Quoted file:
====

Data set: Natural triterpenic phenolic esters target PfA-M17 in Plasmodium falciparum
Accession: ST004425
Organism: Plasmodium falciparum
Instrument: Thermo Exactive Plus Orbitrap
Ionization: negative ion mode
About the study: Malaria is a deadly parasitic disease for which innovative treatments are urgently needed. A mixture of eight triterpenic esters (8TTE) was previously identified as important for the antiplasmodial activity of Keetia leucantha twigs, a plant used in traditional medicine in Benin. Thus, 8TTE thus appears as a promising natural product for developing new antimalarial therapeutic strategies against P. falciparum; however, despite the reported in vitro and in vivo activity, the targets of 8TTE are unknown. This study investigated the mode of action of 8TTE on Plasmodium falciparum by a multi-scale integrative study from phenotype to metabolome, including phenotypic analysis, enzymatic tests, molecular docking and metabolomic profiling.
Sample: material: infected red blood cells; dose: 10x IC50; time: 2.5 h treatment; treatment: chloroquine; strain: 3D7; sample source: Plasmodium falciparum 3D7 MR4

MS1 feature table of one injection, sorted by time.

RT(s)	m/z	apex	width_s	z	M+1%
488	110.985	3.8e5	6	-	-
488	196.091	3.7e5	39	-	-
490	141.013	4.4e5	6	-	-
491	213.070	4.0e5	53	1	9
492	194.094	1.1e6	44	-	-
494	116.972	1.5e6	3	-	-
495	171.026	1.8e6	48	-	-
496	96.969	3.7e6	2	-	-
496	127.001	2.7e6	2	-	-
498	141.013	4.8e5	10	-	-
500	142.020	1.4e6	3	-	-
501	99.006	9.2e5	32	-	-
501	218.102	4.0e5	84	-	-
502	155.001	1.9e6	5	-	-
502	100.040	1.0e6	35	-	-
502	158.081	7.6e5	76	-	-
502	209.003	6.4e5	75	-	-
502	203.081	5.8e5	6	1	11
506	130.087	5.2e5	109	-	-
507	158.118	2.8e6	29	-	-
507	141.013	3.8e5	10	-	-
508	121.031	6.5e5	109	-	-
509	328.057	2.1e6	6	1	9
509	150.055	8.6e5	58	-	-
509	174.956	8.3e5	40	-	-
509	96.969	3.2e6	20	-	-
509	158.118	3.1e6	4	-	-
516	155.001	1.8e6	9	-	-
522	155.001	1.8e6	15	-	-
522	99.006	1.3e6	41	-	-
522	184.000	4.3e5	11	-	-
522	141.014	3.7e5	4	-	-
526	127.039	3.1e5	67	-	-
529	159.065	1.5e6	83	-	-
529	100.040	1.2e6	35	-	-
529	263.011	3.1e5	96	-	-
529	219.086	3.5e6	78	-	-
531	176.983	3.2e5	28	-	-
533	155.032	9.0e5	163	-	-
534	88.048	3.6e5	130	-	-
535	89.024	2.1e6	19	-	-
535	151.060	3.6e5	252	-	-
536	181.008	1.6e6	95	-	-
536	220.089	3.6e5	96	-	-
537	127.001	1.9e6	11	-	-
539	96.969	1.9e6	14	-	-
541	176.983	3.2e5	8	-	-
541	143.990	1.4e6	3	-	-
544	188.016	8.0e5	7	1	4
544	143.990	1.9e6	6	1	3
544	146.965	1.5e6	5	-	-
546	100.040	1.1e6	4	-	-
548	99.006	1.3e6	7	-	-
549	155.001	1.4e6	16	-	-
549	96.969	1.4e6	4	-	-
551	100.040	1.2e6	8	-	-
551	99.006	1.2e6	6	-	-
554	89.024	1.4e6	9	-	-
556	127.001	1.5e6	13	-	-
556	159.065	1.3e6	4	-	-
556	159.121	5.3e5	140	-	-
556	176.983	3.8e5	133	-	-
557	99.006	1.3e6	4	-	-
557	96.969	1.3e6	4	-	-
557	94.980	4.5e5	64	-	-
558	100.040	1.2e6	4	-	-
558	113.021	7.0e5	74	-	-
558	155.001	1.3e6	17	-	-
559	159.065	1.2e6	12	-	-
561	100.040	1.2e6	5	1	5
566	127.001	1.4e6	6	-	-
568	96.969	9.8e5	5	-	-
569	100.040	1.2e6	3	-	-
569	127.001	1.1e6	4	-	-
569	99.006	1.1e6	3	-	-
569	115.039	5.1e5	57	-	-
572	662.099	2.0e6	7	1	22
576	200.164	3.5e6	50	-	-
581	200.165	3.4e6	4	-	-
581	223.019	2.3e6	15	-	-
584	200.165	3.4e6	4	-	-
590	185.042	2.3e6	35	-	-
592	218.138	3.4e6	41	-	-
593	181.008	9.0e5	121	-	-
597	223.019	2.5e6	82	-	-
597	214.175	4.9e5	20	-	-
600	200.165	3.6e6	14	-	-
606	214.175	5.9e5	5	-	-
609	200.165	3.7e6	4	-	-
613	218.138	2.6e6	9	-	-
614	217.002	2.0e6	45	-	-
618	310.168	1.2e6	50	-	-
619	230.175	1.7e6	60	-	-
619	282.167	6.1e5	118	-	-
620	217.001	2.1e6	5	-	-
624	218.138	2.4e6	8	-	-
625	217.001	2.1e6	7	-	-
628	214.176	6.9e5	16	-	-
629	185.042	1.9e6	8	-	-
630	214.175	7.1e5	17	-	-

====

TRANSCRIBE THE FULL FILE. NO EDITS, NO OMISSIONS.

Data set: Natural triterpenic phenolic esters target PfA-M17 in Plasmodium falciparum
Accession: ST004425
Organism: Plasmodium falciparum
Instrument: Thermo Exactive Plus Orbitrap
Ionization: negative ion mode
About the study: Malaria is a deadly parasitic disease for which innovative treatments are urgently needed. A mixture of eight triterpenic esters (8TTE) was previously identified as important for the antiplasmodial activity of Keetia leucantha twigs, a plant used in traditional medicine in Benin. Thus, 8TTE thus appears as a promising natural product for developing new antimalarial therapeutic strategies against P. falciparum; however, despite the reported in vitro and in vivo activity, the targets of 8TTE are unknown. This study investigated the mode of action of 8TTE on Plasmodium falciparum by a multi-scale integrative study from phenotype to metabolome, including phenotypic analysis, enzymatic tests, molecular docking and metabolomic profiling.
Sample: material: infected red blood cells; dose: 10x IC50; time: 2.5 h treatment; treatment: chloroquine; strain: 3D7; sample source: Plasmodium falciparum 3D7 MR4

MS1 feature table of one injection, sorted by time.

RT(s)	m/z	apex	width_s	z	M+1%
488	110.985	3.8e5	6	-	-
488	196.091	3.7e5	39	-	-
490	141.013	4.4e5	6	-	-
491	213.070	4.0e5	53	1	9
492	194.094	1.1e6	44	-	-
494	116.972	1.5e6	3	-	-
495	171.026	1.8e6	48	-	-
496	96.969	3.7e6	2	-	-
496	127.001	2.7e6	2	-	-
498	141.013	4.8e5	10	-	-
500	142.020	1.4e6	3	-	-
501	99.006	9.2e5	32	-	-
501	218.102	4.0e5	84	-	-
502	155.001	1.9e6	5	-	-
502	100.040	1.0e6	35	-	-
502	158.081	7.6e5	76	-	-
502	209.003	6.4e5	75	-	-
502	203.081	5.8e5	6	1	11
506	130.087	5.2e5	109	-	-
507	158.118	2.8e6	29	-	-
507	141.013	3.8e5	10	-	-
508	121.031	6.5e5	109	-	-
509	328.057	2.1e6	6	1	9
509	150.055	8.6e5	58	-	-
509	174.956	8.3e5	40	-	-
509	96.969	3.2e6	20	-	-
509	158.118	3.1e6	4	-	-
516	155.001	1.8e6	9	-	-
522	155.001	1.8e6	15	-	-
522	99.006	1.3e6	41	-	-
522	184.000	4.3e5	11	-	-
522	141.014	3.7e5	4	-	-
526	127.039	3.1e5	67	-	-
529	159.065	1.5e6	83	-	-
529	100.040	1.2e6	35	-	-
529	263.011	3.1e5	96	-	-
529	219.086	3.5e6	78	-	-
531	176.983	3.2e5	28	-	-
533	155.032	9.0e5	163	-	-
534	88.048	3.6e5	130	-	-
535	89.024	2.1e6	19	-	-
535	151.060	3.6e5	252	-	-
536	181.008	1.6e6	95	-	-
536	220.089	3.6e5	96	-	-
537	127.001	1.9e6	11	-	-
539	96.969	1.9e6	14	-	-
541	176.983	3.2e5	8	-	-
541	143.990	1.4e6	3	-	-
544	188.016	8.0e5	7	1	4
544	143.990	1.9e6	6	1	3
544	146.965	1.5e6	5	-	-
546	100.040	1.1e6	4	-	-
548	99.006	1.3e6	7	-	-
549	155.001	1.4e6	16	-	-
549	96.969	1.4e6	4	-	-
551	100.040	1.2e6	8	-	-
551	99.006	1.2e6	6	-	-
554	89.024	1.4e6	9	-	-
556	127.001	1.5e6	13	-	-
556	159.065	1.3e6	4	-	-
556	159.121	5.3e5	140	-	-
556	176.983	3.8e5	133	-	-
557	99.006	1.3e6	4	-	-
557	96.969	1.3e6	4	-	-
557	94.980	4.5e5	64	-	-
558	100.040	1.2e6	4	-	-
558	113.021	7.0e5	74	-	-
558	155.001	1.3e6	17	-	-
559	159.065	1.2e6	12	-	-
561	100.040	1.2e6	5	1	5
566	127.001	1.4e6	6	-	-
568	96.969	9.8e5	5	-	-
569	100.040	1.2e6	3	-	-
569	127.001	1.1e6	4	-	-
569	99.006	1.1e6	3	-	-
569	115.039	5.1e5	57	-	-
572	662.099	2.0e6	7	1	22
576	200.164	3.5e6	50	-	-
581	200.165	3.4e6	4	-	-
581	223.019	2.3e6	15	-	-
584	200.165	3.4e6	4	-	-
590	185.042	2.3e6	35	-	-
592	218.138	3.4e6	41	-	-
593	181.008	9.0e5	121	-	-
597	223.019	2.5e6	82	-	-
597	214.175	4.9e5	20	-	-
600	200.165	3.6e6	14	-	-
606	214.175	5.9e5	5	-	-
609	200.165	3.7e6	4	-	-
613	218.138	2.6e6	9	-	-
614	217.002	2.0e6	45	-	-
618	310.168	1.2e6	50	-	-
619	230.175	1.7e6	60	-	-
619	282.167	6.1e5	118	-	-
620	217.001	2.1e6	5	-	-
624	218.138	2.4e6	8	-	-
625	217.001	2.1e6	7	-	-
628	214.176	6.9e5	16	-	-
629	185.042	1.9e6	8	-	-
630	214.175	7.1e5	17	-	-